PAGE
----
Proper handwashing is the number one way to keep germs from spreading. Many studies have shown that handwashing education and proper handwashing with soap reduce the transmission of illness. One study reported reduced absenteeism due to gastrointestinal illness in schoolchildren by 29-57%.
During common daily activities, hands get contaminated with germs that cause respiratory, gastrointestinal or other illnesses. Germs get on hands from activities like using the bathroom, changing a diaper, handling raw meat, playing with animals or cleaning up after them. A single gram of human feces (poop) — which is about the weight of a paper clip — can contain one trillion germs. When these germs get onto hands and are not washed off, they can be passed from person to person and make people sick. Germs can get on hands when people touch things that have been contaminated. For example, touching an object that was coughed or sneezed on or touched by another contaminated object.
Teach Students the Right Way to Wash Hands
- Wet hands with clean, running water (warm or cold), and apply plain fragrance-free soap.
- Lather hands by rubbing them together with the soap. Be sure to lather the backs of hands, between fingers, and under nails. The area under the fingernails typically has the largest concentration of germs on the hand and is the most difficult to clean.
- Scrub hands for at least 20 seconds. Use handwashing songs, such as CDC's Happy Handwashing Song, to encourage complete handwashing.
- Rinse hands well under clean, running water.
- Dry hands using a clean towel then turn off the tap.
Wash Hands Often
It is important to wash hands often because people may have germs on their hands then touch their eyes, nose, and mouth without even realizing it. Provide time needed for all students and staff to wash hands frequently, especially:
- Before preparing or eating food.
- After using the bathroom.
- After recess, P.E. class, sports practice or games.
- After returning from a field trip.
- After petting, handling or cleaning up after animals.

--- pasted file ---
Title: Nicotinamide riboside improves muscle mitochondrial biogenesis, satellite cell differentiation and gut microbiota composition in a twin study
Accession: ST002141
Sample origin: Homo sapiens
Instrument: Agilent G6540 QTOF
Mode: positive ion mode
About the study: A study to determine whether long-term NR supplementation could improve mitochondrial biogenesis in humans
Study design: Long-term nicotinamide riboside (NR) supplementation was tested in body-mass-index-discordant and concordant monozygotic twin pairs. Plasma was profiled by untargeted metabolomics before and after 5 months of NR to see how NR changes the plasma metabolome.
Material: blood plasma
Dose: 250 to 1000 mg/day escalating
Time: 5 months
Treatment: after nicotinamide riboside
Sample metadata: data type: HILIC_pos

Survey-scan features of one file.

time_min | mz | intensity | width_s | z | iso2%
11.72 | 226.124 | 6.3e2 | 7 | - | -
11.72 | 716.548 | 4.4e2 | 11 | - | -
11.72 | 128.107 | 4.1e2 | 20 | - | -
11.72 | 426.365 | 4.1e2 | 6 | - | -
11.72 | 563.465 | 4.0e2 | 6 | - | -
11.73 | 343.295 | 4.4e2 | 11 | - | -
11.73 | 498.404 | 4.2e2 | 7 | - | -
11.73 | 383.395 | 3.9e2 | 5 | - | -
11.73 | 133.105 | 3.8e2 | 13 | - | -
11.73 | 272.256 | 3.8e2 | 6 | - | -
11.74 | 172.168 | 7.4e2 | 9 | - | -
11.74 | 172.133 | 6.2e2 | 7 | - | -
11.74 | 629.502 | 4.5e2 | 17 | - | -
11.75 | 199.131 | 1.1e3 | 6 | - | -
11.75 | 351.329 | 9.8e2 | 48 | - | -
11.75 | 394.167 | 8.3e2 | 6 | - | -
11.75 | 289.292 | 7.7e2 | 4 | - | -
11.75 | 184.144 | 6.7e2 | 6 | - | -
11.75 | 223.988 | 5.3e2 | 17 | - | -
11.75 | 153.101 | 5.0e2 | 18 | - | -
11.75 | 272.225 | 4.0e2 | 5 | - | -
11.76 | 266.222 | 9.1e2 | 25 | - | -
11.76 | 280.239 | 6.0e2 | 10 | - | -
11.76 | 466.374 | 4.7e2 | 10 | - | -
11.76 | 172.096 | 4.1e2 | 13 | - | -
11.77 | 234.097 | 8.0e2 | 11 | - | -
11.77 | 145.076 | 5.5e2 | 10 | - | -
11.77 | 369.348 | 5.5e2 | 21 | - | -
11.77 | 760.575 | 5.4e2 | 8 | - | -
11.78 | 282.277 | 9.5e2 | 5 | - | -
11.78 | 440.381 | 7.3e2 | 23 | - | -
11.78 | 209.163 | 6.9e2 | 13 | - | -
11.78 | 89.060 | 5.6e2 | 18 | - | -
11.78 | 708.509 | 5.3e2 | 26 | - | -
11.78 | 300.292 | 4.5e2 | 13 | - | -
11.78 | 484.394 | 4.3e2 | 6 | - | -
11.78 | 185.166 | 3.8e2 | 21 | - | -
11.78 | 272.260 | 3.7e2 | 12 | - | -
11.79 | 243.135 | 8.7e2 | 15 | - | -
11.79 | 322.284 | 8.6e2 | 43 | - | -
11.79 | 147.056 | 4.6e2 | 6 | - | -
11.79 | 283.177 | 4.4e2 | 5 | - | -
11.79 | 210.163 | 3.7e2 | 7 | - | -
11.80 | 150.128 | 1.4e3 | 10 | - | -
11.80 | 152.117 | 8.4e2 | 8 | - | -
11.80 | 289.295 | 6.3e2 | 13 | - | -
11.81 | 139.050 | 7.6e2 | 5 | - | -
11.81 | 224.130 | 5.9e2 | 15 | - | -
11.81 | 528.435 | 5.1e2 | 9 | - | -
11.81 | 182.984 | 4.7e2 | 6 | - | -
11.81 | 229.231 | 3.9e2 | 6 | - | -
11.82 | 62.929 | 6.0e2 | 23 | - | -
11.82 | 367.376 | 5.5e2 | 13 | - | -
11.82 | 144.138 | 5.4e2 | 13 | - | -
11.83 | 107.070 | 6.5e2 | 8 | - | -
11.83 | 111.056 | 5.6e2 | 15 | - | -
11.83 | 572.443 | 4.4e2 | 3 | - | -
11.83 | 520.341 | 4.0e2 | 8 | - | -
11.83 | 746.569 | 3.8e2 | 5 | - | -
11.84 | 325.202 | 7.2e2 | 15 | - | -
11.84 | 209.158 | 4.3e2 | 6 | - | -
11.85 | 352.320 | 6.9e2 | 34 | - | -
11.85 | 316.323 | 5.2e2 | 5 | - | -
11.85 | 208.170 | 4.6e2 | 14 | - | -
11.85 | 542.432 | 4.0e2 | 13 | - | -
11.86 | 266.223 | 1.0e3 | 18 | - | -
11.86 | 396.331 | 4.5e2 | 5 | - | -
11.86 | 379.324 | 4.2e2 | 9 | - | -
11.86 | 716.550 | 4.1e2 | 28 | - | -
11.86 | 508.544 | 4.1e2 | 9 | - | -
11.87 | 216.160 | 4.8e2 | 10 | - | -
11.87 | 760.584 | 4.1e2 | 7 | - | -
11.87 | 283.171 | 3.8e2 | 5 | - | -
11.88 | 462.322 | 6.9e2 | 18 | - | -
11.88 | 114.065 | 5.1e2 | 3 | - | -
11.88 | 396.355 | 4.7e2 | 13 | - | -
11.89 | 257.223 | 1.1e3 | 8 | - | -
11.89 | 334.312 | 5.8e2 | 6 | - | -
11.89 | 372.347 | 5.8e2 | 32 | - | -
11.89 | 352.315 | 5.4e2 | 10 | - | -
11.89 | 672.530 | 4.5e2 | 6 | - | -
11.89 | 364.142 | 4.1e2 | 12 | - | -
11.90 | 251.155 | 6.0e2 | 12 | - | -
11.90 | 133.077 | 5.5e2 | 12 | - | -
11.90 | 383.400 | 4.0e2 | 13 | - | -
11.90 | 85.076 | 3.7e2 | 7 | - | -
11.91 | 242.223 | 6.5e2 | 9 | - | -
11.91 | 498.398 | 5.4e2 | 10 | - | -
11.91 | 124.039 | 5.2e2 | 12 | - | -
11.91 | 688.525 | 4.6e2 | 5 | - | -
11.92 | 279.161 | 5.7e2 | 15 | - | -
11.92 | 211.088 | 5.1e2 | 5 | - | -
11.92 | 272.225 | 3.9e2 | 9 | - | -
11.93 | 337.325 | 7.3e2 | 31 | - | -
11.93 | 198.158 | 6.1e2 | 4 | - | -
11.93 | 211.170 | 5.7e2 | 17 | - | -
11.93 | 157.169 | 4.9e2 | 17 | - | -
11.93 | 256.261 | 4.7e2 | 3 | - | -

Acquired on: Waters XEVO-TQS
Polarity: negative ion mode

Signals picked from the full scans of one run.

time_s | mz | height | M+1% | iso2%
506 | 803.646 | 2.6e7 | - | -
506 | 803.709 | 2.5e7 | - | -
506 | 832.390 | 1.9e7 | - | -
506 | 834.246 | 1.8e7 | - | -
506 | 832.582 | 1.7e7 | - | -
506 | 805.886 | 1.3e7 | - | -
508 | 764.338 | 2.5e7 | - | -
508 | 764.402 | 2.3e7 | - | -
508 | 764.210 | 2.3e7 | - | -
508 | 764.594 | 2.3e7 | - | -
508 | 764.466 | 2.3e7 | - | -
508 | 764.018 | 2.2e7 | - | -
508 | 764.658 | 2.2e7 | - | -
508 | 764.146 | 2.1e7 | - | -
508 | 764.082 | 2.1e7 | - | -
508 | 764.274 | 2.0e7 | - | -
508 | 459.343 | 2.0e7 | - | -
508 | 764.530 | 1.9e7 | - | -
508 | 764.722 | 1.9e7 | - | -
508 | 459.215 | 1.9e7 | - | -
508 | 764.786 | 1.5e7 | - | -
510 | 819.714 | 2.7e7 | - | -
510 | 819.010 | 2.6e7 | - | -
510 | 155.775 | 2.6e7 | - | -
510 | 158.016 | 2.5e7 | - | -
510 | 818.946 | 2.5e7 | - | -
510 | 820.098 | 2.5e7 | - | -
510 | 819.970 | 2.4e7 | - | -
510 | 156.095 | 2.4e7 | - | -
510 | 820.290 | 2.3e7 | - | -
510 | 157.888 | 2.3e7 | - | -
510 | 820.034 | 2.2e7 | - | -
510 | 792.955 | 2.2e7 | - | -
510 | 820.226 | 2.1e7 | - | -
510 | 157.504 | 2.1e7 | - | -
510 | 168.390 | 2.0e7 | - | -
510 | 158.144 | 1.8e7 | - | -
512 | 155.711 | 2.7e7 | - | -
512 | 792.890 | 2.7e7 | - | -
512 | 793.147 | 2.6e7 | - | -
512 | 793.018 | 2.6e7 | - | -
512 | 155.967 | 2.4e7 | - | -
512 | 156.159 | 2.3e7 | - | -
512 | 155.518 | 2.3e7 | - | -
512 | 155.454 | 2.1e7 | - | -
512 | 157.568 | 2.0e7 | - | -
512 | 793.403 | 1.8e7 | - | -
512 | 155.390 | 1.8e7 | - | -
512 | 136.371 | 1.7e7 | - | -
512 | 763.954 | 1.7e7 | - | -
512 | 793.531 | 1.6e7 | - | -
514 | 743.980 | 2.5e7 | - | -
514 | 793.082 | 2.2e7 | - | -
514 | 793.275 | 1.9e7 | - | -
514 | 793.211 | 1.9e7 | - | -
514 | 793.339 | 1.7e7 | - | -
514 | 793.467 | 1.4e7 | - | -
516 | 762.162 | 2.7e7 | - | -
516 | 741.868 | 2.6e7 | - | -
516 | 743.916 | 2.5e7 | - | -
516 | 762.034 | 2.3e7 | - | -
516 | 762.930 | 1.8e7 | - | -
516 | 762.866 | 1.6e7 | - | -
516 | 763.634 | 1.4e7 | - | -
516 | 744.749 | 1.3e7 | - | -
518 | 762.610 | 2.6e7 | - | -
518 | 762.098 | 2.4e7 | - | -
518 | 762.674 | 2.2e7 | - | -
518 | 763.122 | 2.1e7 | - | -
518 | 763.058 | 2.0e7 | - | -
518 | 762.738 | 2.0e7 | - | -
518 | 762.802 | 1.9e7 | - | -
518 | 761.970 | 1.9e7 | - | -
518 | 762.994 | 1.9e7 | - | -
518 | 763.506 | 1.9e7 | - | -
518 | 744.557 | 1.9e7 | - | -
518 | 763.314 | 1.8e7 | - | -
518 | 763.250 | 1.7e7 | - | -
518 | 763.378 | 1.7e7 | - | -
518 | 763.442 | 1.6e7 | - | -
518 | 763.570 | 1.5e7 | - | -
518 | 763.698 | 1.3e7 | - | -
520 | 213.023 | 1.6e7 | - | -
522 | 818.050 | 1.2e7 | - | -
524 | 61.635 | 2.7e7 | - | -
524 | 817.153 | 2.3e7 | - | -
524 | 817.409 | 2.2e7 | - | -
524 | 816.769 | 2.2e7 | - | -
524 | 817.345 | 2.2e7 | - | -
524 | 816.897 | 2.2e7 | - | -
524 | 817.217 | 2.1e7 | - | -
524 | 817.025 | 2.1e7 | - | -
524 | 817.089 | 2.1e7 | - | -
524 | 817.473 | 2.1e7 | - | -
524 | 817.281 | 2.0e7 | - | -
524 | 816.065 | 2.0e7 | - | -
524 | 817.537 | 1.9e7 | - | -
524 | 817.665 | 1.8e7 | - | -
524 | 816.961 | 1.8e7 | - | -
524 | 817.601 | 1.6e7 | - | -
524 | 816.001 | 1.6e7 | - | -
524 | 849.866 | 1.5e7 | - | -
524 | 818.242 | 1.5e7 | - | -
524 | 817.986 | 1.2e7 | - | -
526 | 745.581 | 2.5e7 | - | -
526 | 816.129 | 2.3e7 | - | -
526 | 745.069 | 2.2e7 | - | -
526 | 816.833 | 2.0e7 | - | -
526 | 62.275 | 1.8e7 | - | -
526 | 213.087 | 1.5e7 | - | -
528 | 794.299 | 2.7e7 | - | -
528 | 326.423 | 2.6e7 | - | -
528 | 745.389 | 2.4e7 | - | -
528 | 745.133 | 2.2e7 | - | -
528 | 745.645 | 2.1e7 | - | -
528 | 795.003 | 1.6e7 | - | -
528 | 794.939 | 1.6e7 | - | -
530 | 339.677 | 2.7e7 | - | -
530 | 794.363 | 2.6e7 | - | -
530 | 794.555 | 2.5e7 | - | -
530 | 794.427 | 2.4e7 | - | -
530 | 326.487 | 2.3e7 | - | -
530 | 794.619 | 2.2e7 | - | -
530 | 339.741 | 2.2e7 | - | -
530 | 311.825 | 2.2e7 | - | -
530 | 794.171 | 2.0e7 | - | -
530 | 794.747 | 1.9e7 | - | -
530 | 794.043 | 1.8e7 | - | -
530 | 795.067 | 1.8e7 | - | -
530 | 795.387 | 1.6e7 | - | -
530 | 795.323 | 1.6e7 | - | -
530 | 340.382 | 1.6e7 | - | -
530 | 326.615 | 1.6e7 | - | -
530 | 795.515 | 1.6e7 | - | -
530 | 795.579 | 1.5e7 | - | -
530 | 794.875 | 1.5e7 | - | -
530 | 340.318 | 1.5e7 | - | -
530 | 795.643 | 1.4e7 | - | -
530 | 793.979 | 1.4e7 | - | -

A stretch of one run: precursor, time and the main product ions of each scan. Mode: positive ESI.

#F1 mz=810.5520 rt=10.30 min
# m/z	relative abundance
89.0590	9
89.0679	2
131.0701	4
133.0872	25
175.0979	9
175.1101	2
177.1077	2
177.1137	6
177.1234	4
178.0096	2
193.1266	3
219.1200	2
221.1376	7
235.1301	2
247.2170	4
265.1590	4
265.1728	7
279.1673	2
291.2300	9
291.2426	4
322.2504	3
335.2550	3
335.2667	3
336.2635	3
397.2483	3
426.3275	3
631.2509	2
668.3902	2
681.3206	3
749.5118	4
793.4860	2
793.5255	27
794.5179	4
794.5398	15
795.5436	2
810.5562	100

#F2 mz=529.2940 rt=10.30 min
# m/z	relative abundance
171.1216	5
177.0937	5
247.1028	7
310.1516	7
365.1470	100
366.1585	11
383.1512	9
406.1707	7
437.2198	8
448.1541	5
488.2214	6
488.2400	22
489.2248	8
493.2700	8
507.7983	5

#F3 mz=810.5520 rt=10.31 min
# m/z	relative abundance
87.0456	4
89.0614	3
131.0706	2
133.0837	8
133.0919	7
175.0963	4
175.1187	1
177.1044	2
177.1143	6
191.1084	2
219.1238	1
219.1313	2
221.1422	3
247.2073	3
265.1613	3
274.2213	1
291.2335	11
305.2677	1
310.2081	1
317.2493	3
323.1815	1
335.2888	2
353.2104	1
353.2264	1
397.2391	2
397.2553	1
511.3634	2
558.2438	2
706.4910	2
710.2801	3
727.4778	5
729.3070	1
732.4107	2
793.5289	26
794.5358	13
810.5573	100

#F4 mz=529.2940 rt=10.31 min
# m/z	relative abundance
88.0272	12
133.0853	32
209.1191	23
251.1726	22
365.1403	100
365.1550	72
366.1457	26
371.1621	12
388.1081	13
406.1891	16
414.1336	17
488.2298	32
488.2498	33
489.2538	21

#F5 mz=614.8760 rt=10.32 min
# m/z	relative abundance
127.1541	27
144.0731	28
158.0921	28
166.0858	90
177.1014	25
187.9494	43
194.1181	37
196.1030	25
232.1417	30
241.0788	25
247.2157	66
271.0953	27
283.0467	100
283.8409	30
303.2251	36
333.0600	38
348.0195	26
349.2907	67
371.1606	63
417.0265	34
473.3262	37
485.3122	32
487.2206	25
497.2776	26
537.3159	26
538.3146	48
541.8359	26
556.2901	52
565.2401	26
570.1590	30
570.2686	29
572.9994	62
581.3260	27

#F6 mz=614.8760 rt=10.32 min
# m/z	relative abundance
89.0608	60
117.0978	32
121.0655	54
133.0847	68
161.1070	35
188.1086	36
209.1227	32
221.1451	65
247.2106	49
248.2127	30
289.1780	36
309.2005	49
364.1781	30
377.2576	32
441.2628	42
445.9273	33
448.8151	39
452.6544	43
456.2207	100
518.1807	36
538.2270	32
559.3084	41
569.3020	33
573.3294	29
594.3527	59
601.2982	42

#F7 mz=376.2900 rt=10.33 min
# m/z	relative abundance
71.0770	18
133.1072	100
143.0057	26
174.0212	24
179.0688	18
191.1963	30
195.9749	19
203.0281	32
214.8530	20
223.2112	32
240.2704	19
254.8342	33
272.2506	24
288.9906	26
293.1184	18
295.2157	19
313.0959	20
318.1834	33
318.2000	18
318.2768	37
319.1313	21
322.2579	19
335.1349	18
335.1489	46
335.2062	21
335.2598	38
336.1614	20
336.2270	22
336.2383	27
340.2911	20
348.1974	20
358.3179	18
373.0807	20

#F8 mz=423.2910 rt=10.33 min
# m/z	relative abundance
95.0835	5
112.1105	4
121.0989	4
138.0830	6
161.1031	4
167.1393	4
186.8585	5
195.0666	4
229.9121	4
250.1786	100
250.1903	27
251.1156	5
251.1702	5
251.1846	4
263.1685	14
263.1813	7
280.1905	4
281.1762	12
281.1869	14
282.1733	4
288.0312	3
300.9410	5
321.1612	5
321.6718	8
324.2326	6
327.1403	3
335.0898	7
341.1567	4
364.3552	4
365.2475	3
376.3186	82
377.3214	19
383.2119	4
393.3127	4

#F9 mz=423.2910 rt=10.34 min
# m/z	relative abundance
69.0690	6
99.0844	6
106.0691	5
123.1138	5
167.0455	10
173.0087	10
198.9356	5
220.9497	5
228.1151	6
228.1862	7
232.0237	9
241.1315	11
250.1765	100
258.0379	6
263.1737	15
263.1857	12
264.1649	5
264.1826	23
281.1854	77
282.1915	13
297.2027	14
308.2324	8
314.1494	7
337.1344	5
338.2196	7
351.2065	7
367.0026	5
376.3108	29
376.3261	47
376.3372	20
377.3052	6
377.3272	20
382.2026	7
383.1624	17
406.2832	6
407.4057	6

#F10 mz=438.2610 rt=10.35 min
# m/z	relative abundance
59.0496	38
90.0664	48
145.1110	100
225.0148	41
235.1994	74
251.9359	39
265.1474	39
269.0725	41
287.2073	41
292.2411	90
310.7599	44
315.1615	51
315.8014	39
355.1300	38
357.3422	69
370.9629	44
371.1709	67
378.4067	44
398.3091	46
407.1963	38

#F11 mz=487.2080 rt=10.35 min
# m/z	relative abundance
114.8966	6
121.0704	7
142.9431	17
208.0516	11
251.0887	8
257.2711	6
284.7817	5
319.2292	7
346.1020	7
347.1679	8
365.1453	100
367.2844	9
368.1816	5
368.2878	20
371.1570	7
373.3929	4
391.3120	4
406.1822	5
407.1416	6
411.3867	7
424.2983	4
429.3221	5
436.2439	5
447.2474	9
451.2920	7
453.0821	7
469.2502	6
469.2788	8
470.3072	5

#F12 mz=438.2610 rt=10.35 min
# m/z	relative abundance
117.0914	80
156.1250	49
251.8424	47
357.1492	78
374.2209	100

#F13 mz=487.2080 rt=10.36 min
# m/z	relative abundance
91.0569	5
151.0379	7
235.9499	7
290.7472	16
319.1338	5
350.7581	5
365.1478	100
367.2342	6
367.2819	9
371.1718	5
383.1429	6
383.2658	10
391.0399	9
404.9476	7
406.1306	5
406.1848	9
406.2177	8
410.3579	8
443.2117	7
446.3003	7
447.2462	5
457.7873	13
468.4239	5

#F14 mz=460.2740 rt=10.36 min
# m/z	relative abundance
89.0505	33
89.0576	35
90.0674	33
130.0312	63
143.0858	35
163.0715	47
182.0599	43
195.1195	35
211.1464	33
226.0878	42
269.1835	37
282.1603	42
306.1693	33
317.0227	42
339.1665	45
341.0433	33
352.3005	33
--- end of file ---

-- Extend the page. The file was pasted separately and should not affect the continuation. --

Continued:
- After blowing nose, coughing or sneezing.
- After touching an infected wound.
- Before and after treating a cut or wound.
- Before and after caring for someone who is sick.
- After touching garbage.
Choose Handwashing Instead of Hand Sanitizer
Hand sanitizers are not a substitute for proper handwashing. Hand Sanitizers aren't effective when hands are dirty or greasy. Proper handwashing with soap and water removes germs and dirt. Scrubbing and rinsing are necessary to wash off the dirt and germs. Application of hand sanitizers typically doesn't include the important scrubbing, rinsing, and drying steps. Hand sanitizers have very limited ability to kill even flu viruses and they don't kill germs like norovirus, which causes gastrointestinal illness. When there is no access to a sink, such as on a field trip, you can use alcohol-based hand sanitizers (at least 60% alcohol, dye-free and fragrance-free), but rub a generous amount and thoroughly wet the skin. Be aware that some people may have a sensitivity reaction since hand sanitizers are a chemical.
Questions and Answers
How effective is handwashing at reducing illness?
Many studies cited on the U.S. Centers for Disease Control and Prevention (CDC) website have shown that handwashing education and access to soap in schools can help improve attendance. Handwashing education in the community:
- Reduces the number of people who get sick with diarrhea by 23-40%.
- Reduces diarrheal illness in people with weakened immune systems by 58%.
- Reduces respiratory illnesses, like colds, in the general population by 16-21%.
- Reduces absenteeism due to gastrointestinal illness in schoolchildren by 29-57%.
Why use plain soap for handwashing?
Antibacterial ingredients, in particular triclosan and quaternary ammonia compounds (quats), only kill a few types of germs and are unnecessary when washing hands. It doesn't matter if germs are alive or dead when they are washed down the drain.
What about non-alcohol hand sanitizers?
The CDC only recommends hand sanitizers with at least 60% alcohol. Non-alcohol ones are even less effective than alcohol hand sanitizers and many can cause sensitivity reactions.
Why is it important to use fragrance-free products in school?
Fragrance is one of the most frequently identified allergens, can irritate the respiratory system, cause headaches, and exacerbate asthma.
CDC Handwashing Resources - Health promotions materials (posters, fact sheets, videos), training and education, show me the science, and more.
Handwashing Signs - Signs for the public and food workers.